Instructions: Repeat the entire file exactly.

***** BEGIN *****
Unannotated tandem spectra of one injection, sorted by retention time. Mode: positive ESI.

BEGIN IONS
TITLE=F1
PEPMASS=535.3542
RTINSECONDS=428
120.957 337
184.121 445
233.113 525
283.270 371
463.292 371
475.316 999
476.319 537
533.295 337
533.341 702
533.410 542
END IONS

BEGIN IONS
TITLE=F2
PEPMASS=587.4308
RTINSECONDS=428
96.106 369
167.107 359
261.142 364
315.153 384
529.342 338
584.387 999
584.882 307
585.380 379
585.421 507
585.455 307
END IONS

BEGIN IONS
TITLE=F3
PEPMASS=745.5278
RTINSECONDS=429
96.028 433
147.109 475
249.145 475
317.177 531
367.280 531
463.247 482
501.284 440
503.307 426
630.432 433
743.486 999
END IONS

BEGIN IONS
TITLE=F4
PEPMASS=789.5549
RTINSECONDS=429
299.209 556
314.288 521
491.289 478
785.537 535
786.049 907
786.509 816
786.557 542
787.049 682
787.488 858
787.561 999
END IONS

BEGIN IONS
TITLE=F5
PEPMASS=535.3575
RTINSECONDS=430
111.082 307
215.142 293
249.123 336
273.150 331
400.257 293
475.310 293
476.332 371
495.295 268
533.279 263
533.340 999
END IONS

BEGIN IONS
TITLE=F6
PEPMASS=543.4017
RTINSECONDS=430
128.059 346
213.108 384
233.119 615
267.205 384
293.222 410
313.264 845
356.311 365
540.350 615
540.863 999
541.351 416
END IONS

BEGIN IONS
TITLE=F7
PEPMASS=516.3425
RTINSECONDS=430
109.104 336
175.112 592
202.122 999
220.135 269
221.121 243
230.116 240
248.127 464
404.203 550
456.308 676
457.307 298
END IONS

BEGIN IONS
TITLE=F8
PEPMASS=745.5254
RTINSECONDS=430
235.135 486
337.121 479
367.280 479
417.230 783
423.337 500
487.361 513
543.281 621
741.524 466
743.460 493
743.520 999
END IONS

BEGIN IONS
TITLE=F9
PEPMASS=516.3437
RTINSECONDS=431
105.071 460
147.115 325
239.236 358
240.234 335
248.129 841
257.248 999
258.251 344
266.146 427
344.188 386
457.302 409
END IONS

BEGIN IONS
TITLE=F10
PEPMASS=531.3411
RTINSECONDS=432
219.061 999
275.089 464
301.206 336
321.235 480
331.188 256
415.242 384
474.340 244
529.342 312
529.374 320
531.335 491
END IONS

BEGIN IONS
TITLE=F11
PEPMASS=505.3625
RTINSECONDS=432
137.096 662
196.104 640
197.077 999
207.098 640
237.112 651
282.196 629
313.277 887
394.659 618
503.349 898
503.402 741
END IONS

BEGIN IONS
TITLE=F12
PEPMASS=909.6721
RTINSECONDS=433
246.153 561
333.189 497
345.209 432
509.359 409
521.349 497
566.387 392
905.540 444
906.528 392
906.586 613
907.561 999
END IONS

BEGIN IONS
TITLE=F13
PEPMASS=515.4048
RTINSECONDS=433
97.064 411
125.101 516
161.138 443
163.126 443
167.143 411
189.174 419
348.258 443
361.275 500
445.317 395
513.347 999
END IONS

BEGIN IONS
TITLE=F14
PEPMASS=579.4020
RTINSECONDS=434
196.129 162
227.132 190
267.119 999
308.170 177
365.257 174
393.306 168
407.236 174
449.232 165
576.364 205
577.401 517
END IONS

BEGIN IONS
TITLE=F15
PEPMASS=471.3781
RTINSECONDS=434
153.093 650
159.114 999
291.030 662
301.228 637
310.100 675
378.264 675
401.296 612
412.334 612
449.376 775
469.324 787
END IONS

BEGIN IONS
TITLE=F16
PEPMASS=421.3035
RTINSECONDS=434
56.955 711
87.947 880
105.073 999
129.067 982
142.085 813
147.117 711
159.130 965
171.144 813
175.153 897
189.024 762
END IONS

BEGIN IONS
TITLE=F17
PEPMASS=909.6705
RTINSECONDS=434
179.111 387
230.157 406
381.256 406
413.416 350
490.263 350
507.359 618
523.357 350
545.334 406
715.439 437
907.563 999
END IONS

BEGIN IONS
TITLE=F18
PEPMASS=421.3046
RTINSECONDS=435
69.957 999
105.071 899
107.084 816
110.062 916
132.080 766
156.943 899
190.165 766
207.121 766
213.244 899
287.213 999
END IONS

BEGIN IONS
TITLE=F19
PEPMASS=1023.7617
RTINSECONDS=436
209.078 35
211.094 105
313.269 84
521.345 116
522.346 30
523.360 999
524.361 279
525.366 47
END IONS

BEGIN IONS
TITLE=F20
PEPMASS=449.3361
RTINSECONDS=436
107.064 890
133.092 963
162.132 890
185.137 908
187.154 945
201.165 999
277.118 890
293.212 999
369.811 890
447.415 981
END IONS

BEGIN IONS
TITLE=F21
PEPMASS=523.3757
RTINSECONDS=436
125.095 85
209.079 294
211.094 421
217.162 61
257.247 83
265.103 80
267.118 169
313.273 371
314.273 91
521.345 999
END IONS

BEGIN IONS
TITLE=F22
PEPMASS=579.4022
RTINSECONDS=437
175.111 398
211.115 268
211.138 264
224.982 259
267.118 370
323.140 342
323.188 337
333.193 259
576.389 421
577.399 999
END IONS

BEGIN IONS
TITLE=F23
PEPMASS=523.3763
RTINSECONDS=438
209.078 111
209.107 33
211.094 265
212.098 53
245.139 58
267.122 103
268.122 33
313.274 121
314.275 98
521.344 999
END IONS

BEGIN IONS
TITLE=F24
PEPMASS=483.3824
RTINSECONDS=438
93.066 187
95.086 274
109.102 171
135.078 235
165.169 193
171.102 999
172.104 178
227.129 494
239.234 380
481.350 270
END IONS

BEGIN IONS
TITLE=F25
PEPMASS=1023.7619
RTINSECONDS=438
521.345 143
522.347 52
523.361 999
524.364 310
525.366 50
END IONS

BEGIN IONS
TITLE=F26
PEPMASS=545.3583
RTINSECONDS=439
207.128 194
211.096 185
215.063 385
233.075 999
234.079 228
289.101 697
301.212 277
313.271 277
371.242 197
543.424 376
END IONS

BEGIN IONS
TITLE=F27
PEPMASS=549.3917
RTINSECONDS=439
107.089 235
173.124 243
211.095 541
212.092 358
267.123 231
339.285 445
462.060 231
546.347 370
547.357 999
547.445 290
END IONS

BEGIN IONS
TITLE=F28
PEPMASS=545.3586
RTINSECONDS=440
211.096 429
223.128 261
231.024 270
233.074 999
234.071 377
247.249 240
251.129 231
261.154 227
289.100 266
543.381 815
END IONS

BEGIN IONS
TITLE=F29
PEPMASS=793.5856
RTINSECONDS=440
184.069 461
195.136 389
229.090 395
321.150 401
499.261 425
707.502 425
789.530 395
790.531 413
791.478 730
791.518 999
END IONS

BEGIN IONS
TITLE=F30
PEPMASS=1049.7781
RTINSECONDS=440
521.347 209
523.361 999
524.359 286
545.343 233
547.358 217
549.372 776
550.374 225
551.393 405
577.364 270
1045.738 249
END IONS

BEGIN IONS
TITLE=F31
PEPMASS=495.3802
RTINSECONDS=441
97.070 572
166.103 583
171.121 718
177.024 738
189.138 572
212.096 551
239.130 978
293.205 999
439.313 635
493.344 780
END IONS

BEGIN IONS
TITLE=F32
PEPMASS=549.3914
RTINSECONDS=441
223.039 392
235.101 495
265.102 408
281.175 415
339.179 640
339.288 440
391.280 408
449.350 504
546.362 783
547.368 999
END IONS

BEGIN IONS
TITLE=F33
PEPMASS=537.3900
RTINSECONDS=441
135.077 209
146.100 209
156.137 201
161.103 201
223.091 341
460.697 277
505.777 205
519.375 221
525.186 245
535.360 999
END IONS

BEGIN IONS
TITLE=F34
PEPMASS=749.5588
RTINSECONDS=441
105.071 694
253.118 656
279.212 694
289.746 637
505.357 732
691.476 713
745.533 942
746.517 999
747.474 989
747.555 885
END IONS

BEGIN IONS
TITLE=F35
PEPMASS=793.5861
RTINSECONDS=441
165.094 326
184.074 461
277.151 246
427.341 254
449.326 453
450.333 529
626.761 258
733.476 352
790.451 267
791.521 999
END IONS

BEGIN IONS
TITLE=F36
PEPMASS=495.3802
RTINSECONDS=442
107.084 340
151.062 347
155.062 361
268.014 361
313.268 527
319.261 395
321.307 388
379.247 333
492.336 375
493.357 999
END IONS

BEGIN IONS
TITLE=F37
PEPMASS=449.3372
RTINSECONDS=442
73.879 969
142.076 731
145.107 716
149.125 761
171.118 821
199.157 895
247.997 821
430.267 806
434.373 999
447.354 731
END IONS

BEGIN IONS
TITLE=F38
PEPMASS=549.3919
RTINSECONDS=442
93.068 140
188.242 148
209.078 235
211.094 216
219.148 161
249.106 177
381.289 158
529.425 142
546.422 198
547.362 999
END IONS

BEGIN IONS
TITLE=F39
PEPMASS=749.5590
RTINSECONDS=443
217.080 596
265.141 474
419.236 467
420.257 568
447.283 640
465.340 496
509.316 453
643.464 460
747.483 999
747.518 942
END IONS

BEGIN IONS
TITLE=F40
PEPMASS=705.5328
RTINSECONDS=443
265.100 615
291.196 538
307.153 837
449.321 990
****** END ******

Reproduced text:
Unannotated tandem spectra of one injection, sorted by retention time. Mode: positive ESI.

BEGIN IONS
TITLE=F1
PEPMASS=535.3542
RTINSECONDS=428
120.957 337
184.121 445
233.113 525
283.270 371
463.292 371
475.316 999
476.319 537
533.295 337
533.341 702
533.410 542
END IONS

BEGIN IONS
TITLE=F2
PEPMASS=587.4308
RTINSECONDS=428
96.106 369
167.107 359
261.142 364
315.153 384
529.342 338
584.387 999
584.882 307
585.380 379
585.421 507
585.455 307
END IONS

BEGIN IONS
TITLE=F3
PEPMASS=745.5278
RTINSECONDS=429
96.028 433
147.109 475
249.145 475
317.177 531
367.280 531
463.247 482
501.284 440
503.307 426
630.432 433
743.486 999
END IONS

BEGIN IONS
TITLE=F4
PEPMASS=789.5549
RTINSECONDS=429
299.209 556
314.288 521
491.289 478
785.537 535
786.049 907
786.509 816
786.557 542
787.049 682
787.488 858
787.561 999
END IONS

BEGIN IONS
TITLE=F5
PEPMASS=535.3575
RTINSECONDS=430
111.082 307
215.142 293
249.123 336
273.150 331
400.257 293
475.310 293
476.332 371
495.295 268
533.279 263
533.340 999
END IONS

BEGIN IONS
TITLE=F6
PEPMASS=543.4017
RTINSECONDS=430
128.059 346
213.108 384
233.119 615
267.205 384
293.222 410
313.264 845
356.311 365
540.350 615
540.863 999
541.351 416
END IONS

BEGIN IONS
TITLE=F7
PEPMASS=516.3425
RTINSECONDS=430
109.104 336
175.112 592
202.122 999
220.135 269
221.121 243
230.116 240
248.127 464
404.203 550
456.308 676
457.307 298
END IONS

BEGIN IONS
TITLE=F8
PEPMASS=745.5254
RTINSECONDS=430
235.135 486
337.121 479
367.280 479
417.230 783
423.337 500
487.361 513
543.281 621
741.524 466
743.460 493
743.520 999
END IONS

BEGIN IONS
TITLE=F9
PEPMASS=516.3437
RTINSECONDS=431
105.071 460
147.115 325
239.236 358
240.234 335
248.129 841
257.248 999
258.251 344
266.146 427
344.188 386
457.302 409
END IONS

BEGIN IONS
TITLE=F10
PEPMASS=531.3411
RTINSECONDS=432
219.061 999
275.089 464
301.206 336
321.235 480
331.188 256
415.242 384
474.340 244
529.342 312
529.374 320
531.335 491
END IONS

BEGIN IONS
TITLE=F11
PEPMASS=505.3625
RTINSECONDS=432
137.096 662
196.104 640
197.077 999
207.098 640
237.112 651
282.196 629
313.277 887
394.659 618
503.349 898
503.402 741
END IONS

BEGIN IONS
TITLE=F12
PEPMASS=909.6721
RTINSECONDS=433
246.153 561
333.189 497
345.209 432
509.359 409
521.349 497
566.387 392
905.540 444
906.528 392
906.586 613
907.561 999
END IONS

BEGIN IONS
TITLE=F13
PEPMASS=515.4048
RTINSECONDS=433
97.064 411
125.101 516
161.138 443
163.126 443
167.143 411
189.174 419
348.258 443
361.275 500
445.317 395
513.347 999
END IONS

BEGIN IONS
TITLE=F14
PEPMASS=579.4020
RTINSECONDS=434
196.129 162
227.132 190
267.119 999
308.170 177
365.257 174
393.306 168
407.236 174
449.232 165
576.364 205
577.401 517
END IONS

BEGIN IONS
TITLE=F15
PEPMASS=471.3781
RTINSECONDS=434
153.093 650
159.114 999
291.030 662
301.228 637
310.100 675
378.264 675
401.296 612
412.334 612
449.376 775
469.324 787
END IONS

BEGIN IONS
TITLE=F16
PEPMASS=421.3035
RTINSECONDS=434
56.955 711
87.947 880
105.073 999
129.067 982
142.085 813
147.117 711
159.130 965
171.144 813
175.153 897
189.024 762
END IONS

BEGIN IONS
TITLE=F17
PEPMASS=909.6705
RTINSECONDS=434
179.111 387
230.157 406
381.256 406
413.416 350
490.263 350
507.359 618
523.357 350
545.334 406
715.439 437
907.563 999
END IONS

BEGIN IONS
TITLE=F18
PEPMASS=421.3046
RTINSECONDS=435
69.957 999
105.071 899
107.084 816
110.062 916
132.080 766
156.943 899
190.165 766
207.121 766
213.244 899
287.213 999
END IONS

BEGIN IONS
TITLE=F19
PEPMASS=1023.7617
RTINSECONDS=436
209.078 35
211.094 105
313.269 84
521.345 116
522.346 30
523.360 999
524.361 279
525.366 47
END IONS

BEGIN IONS
TITLE=F20
PEPMASS=449.3361
RTINSECONDS=436
107.064 890
133.092 963
162.132 890
185.137 908
187.154 945
201.165 999
277.118 890
293.212 999
369.811 890
447.415 981
END IONS

BEGIN IONS
TITLE=F21
PEPMASS=523.3757
RTINSECONDS=436
125.095 85
209.079 294
211.094 421
217.162 61
257.247 83
265.103 80
267.118 169
313.273 371
314.273 91
521.345 999
END IONS

BEGIN IONS
TITLE=F22
PEPMASS=579.4022
RTINSECONDS=437
175.111 398
211.115 268
211.138 264
224.982 259
267.118 370
323.140 342
323.188 337
333.193 259
576.389 421
577.399 999
END IONS

BEGIN IONS
TITLE=F23
PEPMASS=523.3763
RTINSECONDS=438
209.078 111
209.107 33
211.094 265
212.098 53
245.139 58
267.122 103
268.122 33
313.274 121
314.275 98
521.344 999
END IONS

BEGIN IONS
TITLE=F24
PEPMASS=483.3824
RTINSECONDS=438
93.066 187
95.086 274
109.102 171
135.078 235
165.169 193
171.102 999
172.104 178
227.129 494
239.234 380
481.350 270
END IONS

BEGIN IONS
TITLE=F25
PEPMASS=1023.7619
RTINSECONDS=438
521.345 143
522.347 52
523.361 999
524.364 310
525.366 50
END IONS

BEGIN IONS
TITLE=F26
PEPMASS=545.3583
RTINSECONDS=439
207.128 194
211.096 185
215.063 385
233.075 999
234.079 228
289.101 697
301.212 277
313.271 277
371.242 197
543.424 376
END IONS

BEGIN IONS
TITLE=F27
PEPMASS=549.3917
RTINSECONDS=439
107.089 235
173.124 243
211.095 541
212.092 358
267.123 231
339.285 445
462.060 231
546.347 370
547.357 999
547.445 290
END IONS

BEGIN IONS
TITLE=F28
PEPMASS=545.3586
RTINSECONDS=440
211.096 429
223.128 261
231.024 270
233.074 999
234.071 377
247.249 240
251.129 231
261.154 227
289.100 266
543.381 815
END IONS

BEGIN IONS
TITLE=F29
PEPMASS=793.5856
RTINSECONDS=440
184.069 461
195.136 389
229.090 395
321.150 401
499.261 425
707.502 425
789.530 395
790.531 413
791.478 730
791.518 999
END IONS

BEGIN IONS
TITLE=F30
PEPMASS=1049.7781
RTINSECONDS=440
521.347 209
523.361 999
524.359 286
545.343 233
547.358 217
549.372 776
550.374 225
551.393 405
577.364 270
1045.738 249
END IONS

BEGIN IONS
TITLE=F31
PEPMASS=495.3802
RTINSECONDS=441
97.070 572
166.103 583
171.121 718
177.024 738
189.138 572
212.096 551
239.130 978
293.205 999
439.313 635
493.344 780
END IONS

BEGIN IONS
TITLE=F32
PEPMASS=549.3914
RTINSECONDS=441
223.039 392
235.101 495
265.102 408
281.175 415
339.179 640
339.288 440
391.280 408
449.350 504
546.362 783
547.368 999
END IONS

BEGIN IONS
TITLE=F33
PEPMASS=537.3900
RTINSECONDS=441
135.077 209
146.100 209
156.137 201
161.103 201
223.091 341
460.697 277
505.777 205
519.375 221
525.186 245
535.360 999
END IONS

BEGIN IONS
TITLE=F34
PEPMASS=749.5588
RTINSECONDS=441
105.071 694
253.118 656
279.212 694
289.746 637
505.357 732
691.476 713
745.533 942
746.517 999
747.474 989
747.555 885
END IONS

BEGIN IONS
TITLE=F35
PEPMASS=793.5861
RTINSECONDS=441
165.094 326
184.074 461
277.151 246
427.341 254
449.326 453
450.333 529
626.761 258
733.476 352
790.451 267
791.521 999
END IONS

BEGIN IONS
TITLE=F36
PEPMASS=495.3802
RTINSECONDS=442
107.084 340
151.062 347
155.062 361
268.014 361
313.268 527
319.261 395
321.307 388
379.247 333
492.336 375
493.357 999
END IONS

BEGIN IONS
TITLE=F37
PEPMASS=449.3372
RTINSECONDS=442
73.879 969
142.076 731
145.107 716
149.125 761
171.118 821
199.157 895
247.997 821
430.267 806
434.373 999
447.354 731
END IONS

BEGIN IONS
TITLE=F38
PEPMASS=549.3919
RTINSECONDS=442
93.068 140
188.242 148
209.078 235
211.094 216
219.148 161
249.106 177
381.289 158
529.425 142
546.422 198
547.362 999
END IONS

BEGIN IONS
TITLE=F39
PEPMASS=749.5590
RTINSECONDS=443
217.080 596
265.141 474
419.236 467
420.257 568
447.283 640
465.340 496
509.316 453
643.464 460
747.483 999
747.518 942
END IONS

BEGIN IONS
TITLE=F40
PEPMASS=705.5328
RTINSECONDS=443
265.100 615
291.196 538
307.153 837
449.321 990